The age of the heritage industrial buildings
90% of the current heritage industrial buildings along the Huangpu River were built before 1937.
However, the number of industrial buildings constructed in the time period varies and can be attributed to different historical phases of Shanghai, whereby the city experienced major political and economic events that affected its industrial and urban development trends overall.
1840-1912: the old Shanghai
This is the time when the city transformed from an agricultural village to one of China’s principle trading ports. With Shanghai’s beginning of the industrial revolution, many of the industrial buildings started being built.
1842 Treaty of Nanking opened up Shanghai for the first time to foreign and private capital investments that set up industry all along the river
1912-1937: Shanghai in the Republic of China
More than half of the heritage industrial buildings were built in this time (90% altogether with the previous stage), while the city is growing and strengthening its industrial development.
1912 the Republic of China was established that gave way to a period of political stability that allowed Shanghai’s economy to further develop. In 1927 the government introduced The Greater Shanghai Plan and in 1929 acquired the north east area of the city along the Huangpu River.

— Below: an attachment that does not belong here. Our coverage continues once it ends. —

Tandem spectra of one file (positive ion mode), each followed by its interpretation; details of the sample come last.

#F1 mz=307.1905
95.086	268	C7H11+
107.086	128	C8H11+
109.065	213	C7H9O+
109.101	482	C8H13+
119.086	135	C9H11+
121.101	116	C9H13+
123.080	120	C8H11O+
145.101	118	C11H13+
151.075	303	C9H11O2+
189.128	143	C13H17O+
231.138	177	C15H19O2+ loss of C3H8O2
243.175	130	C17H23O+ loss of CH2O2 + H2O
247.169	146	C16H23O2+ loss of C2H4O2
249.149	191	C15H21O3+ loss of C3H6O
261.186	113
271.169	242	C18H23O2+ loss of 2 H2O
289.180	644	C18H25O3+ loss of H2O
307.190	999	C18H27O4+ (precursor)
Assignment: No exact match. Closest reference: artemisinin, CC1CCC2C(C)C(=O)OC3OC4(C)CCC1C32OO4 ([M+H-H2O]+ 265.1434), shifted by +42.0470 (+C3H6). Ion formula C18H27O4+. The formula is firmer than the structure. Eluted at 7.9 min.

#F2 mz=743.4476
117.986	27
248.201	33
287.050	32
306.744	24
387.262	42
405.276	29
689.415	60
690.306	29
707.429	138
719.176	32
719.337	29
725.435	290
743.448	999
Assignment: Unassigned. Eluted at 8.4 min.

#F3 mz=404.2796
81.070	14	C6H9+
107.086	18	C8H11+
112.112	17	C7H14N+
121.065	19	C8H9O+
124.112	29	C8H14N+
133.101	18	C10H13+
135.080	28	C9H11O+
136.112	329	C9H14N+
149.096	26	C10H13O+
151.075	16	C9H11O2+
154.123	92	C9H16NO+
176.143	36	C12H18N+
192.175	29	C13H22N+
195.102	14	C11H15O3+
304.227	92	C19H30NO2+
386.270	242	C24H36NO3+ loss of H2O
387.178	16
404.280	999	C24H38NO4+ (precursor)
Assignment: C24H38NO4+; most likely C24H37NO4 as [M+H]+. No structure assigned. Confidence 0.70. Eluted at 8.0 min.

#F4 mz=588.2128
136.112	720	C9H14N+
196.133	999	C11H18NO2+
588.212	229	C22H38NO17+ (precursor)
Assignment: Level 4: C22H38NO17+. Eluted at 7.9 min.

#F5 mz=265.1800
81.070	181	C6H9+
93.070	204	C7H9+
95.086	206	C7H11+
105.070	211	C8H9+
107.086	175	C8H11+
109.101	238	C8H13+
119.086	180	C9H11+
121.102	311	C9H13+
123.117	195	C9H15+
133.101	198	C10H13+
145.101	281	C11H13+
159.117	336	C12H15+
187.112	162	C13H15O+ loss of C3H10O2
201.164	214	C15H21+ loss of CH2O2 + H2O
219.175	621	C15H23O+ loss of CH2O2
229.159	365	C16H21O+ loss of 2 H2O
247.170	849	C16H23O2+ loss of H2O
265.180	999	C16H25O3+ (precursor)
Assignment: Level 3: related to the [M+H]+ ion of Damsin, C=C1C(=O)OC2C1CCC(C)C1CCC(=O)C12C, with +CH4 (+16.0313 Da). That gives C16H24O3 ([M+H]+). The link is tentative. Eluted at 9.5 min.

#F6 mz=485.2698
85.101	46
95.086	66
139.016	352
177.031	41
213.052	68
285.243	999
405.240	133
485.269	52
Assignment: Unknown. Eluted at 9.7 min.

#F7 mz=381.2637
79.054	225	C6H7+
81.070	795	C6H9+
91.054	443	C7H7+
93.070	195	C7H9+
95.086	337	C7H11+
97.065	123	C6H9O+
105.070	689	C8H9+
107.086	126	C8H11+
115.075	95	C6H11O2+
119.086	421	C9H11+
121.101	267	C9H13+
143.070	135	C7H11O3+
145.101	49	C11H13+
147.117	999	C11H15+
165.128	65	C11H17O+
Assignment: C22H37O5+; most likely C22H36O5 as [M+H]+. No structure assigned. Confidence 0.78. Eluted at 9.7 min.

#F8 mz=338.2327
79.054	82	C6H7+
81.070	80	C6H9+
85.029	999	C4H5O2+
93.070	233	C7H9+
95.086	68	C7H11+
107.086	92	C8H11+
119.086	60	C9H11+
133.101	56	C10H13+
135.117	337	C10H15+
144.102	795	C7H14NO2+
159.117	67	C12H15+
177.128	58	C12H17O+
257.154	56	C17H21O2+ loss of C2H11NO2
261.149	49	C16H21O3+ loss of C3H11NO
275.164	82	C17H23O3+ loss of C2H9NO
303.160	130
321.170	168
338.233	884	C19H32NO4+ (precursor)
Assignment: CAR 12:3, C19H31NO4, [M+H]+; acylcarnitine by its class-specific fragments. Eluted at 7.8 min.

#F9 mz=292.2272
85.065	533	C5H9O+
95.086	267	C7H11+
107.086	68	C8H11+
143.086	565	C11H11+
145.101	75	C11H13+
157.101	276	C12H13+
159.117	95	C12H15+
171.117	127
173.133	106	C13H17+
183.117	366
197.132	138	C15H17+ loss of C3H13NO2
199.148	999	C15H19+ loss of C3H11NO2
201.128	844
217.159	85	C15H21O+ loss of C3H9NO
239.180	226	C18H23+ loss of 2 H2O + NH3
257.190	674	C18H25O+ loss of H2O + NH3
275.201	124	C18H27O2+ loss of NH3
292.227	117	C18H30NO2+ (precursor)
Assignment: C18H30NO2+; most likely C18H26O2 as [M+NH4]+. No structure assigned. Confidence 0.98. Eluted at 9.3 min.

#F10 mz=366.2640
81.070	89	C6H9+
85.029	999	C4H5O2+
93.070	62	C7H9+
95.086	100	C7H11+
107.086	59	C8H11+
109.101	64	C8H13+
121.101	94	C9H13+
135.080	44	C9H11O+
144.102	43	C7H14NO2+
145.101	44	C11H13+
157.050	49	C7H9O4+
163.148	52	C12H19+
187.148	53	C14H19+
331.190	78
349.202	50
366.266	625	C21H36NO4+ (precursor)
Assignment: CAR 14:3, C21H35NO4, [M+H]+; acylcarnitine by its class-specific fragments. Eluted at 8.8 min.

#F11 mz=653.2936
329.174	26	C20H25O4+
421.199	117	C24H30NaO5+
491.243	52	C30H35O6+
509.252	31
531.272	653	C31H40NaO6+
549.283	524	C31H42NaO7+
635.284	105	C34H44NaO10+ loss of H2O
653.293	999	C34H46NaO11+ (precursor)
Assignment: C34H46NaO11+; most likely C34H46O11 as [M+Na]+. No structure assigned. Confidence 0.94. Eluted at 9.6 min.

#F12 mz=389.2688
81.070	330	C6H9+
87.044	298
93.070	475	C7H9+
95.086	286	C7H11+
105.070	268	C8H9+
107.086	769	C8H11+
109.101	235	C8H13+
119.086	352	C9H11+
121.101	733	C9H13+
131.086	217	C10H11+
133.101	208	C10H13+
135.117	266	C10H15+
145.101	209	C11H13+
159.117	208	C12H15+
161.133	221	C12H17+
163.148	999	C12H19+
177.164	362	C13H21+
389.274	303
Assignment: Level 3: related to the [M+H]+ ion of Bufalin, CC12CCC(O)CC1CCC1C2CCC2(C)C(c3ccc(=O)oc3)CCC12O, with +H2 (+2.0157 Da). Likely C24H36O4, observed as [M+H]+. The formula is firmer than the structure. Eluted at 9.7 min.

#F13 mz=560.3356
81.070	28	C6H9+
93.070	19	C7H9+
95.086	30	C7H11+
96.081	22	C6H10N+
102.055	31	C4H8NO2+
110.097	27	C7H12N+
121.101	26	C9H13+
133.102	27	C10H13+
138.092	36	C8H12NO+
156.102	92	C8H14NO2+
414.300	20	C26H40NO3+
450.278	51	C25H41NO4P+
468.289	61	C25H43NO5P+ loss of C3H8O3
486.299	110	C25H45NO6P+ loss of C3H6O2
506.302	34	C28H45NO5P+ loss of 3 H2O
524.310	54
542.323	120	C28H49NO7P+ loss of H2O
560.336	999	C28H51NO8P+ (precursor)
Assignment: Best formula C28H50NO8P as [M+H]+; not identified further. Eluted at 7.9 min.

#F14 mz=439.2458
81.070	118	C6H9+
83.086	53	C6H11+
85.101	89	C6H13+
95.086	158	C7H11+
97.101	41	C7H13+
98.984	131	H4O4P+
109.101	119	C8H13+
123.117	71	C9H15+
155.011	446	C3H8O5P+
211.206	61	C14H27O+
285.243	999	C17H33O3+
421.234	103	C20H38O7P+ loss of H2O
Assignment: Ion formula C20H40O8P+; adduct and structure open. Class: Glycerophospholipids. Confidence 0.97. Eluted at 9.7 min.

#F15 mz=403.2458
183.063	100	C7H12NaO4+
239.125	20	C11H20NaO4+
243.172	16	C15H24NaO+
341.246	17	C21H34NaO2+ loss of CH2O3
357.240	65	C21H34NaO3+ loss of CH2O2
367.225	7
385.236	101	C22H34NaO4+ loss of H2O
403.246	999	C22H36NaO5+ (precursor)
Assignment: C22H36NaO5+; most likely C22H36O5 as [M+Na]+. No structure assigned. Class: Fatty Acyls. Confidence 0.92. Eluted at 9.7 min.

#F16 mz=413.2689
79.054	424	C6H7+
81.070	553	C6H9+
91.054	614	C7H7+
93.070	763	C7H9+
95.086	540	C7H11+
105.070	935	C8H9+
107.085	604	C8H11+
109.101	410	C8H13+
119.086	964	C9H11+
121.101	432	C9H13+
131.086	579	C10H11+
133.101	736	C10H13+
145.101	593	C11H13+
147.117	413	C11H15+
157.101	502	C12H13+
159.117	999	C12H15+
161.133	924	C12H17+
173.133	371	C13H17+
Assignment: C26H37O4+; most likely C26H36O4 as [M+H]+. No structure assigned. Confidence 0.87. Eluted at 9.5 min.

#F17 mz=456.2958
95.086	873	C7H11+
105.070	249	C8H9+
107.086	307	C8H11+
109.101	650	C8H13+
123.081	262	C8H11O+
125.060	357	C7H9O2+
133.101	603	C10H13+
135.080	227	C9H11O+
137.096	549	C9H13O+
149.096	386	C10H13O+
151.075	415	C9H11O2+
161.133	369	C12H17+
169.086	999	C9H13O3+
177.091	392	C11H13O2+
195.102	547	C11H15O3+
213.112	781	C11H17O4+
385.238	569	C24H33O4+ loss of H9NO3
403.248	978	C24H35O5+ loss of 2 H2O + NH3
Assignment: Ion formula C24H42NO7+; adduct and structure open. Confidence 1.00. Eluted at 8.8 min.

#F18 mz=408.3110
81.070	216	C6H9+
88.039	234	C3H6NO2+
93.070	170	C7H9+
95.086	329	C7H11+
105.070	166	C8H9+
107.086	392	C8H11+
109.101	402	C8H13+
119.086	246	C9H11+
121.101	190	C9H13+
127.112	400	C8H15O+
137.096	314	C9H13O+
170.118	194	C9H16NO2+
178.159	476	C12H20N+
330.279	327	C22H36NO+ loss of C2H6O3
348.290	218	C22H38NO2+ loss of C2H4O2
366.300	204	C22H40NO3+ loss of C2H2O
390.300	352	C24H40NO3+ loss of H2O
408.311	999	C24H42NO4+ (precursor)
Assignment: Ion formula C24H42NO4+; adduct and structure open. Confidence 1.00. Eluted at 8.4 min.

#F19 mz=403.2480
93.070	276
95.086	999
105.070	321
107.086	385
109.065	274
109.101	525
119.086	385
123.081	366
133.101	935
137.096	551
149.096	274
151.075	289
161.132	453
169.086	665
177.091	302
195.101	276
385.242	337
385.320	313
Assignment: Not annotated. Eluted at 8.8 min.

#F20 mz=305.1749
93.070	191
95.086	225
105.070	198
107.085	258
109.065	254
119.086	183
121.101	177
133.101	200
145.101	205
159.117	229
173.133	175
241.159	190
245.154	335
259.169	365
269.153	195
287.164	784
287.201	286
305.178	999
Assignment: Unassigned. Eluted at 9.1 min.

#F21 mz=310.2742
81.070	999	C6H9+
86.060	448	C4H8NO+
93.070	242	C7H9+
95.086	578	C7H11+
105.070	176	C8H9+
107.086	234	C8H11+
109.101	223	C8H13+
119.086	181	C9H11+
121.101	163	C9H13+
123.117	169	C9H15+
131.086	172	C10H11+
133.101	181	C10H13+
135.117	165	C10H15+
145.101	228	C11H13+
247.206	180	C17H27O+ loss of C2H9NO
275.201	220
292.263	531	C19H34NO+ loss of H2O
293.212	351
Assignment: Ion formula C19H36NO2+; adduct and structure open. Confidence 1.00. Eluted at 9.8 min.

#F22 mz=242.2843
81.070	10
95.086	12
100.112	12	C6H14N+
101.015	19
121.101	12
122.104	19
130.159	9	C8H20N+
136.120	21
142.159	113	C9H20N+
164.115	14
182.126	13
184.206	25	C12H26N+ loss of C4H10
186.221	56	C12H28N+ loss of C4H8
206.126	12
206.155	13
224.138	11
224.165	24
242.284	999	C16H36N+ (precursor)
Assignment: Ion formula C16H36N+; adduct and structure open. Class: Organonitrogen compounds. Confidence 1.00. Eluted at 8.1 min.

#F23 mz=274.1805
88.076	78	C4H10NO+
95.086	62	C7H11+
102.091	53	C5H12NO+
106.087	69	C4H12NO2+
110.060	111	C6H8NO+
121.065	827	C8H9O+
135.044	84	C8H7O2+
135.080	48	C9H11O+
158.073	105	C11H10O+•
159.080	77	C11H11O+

1937-1949: War Time
Shanghai’s rapid industrial development lasted several decades until it was halted by political turmoil. Due to the war, all industrial and urban development stalled.
With the Battle of Shanghai in 1937, during the 2nd Sino-Japanese war, and then WWII until the end of 1945, Shanghai developed along with the foreign concessions and their dynamics.
1949-1978: Shanghai in Communist China
After the war, the industrial development resumed, but most of it shifted under national investment.
1949 the People’s Republic of China was established, whereby all foreign capital was expelled and the industries were nationalized. The implementation of the original Greater Shanghai Plan did not continue, giving priority to re-construction of damaged buildings and the construction of new roads.
1978-now: Contemporary Shanghai
1978 economic reform re-introduced foreign capital and investments which provided the opportunity for Shanghai to develop into a global financial and trading center. However, from this time the city economy continues to shift away from industrial city to global city development.
In 2000, the GDP produced by tertiary sector exceeded the one produced by the secondary sector for the first time. Factories were demolished and relocated away from the city. Only a selection remains as remnant of Shanghai’s rich industrial past.
A variety of building typologies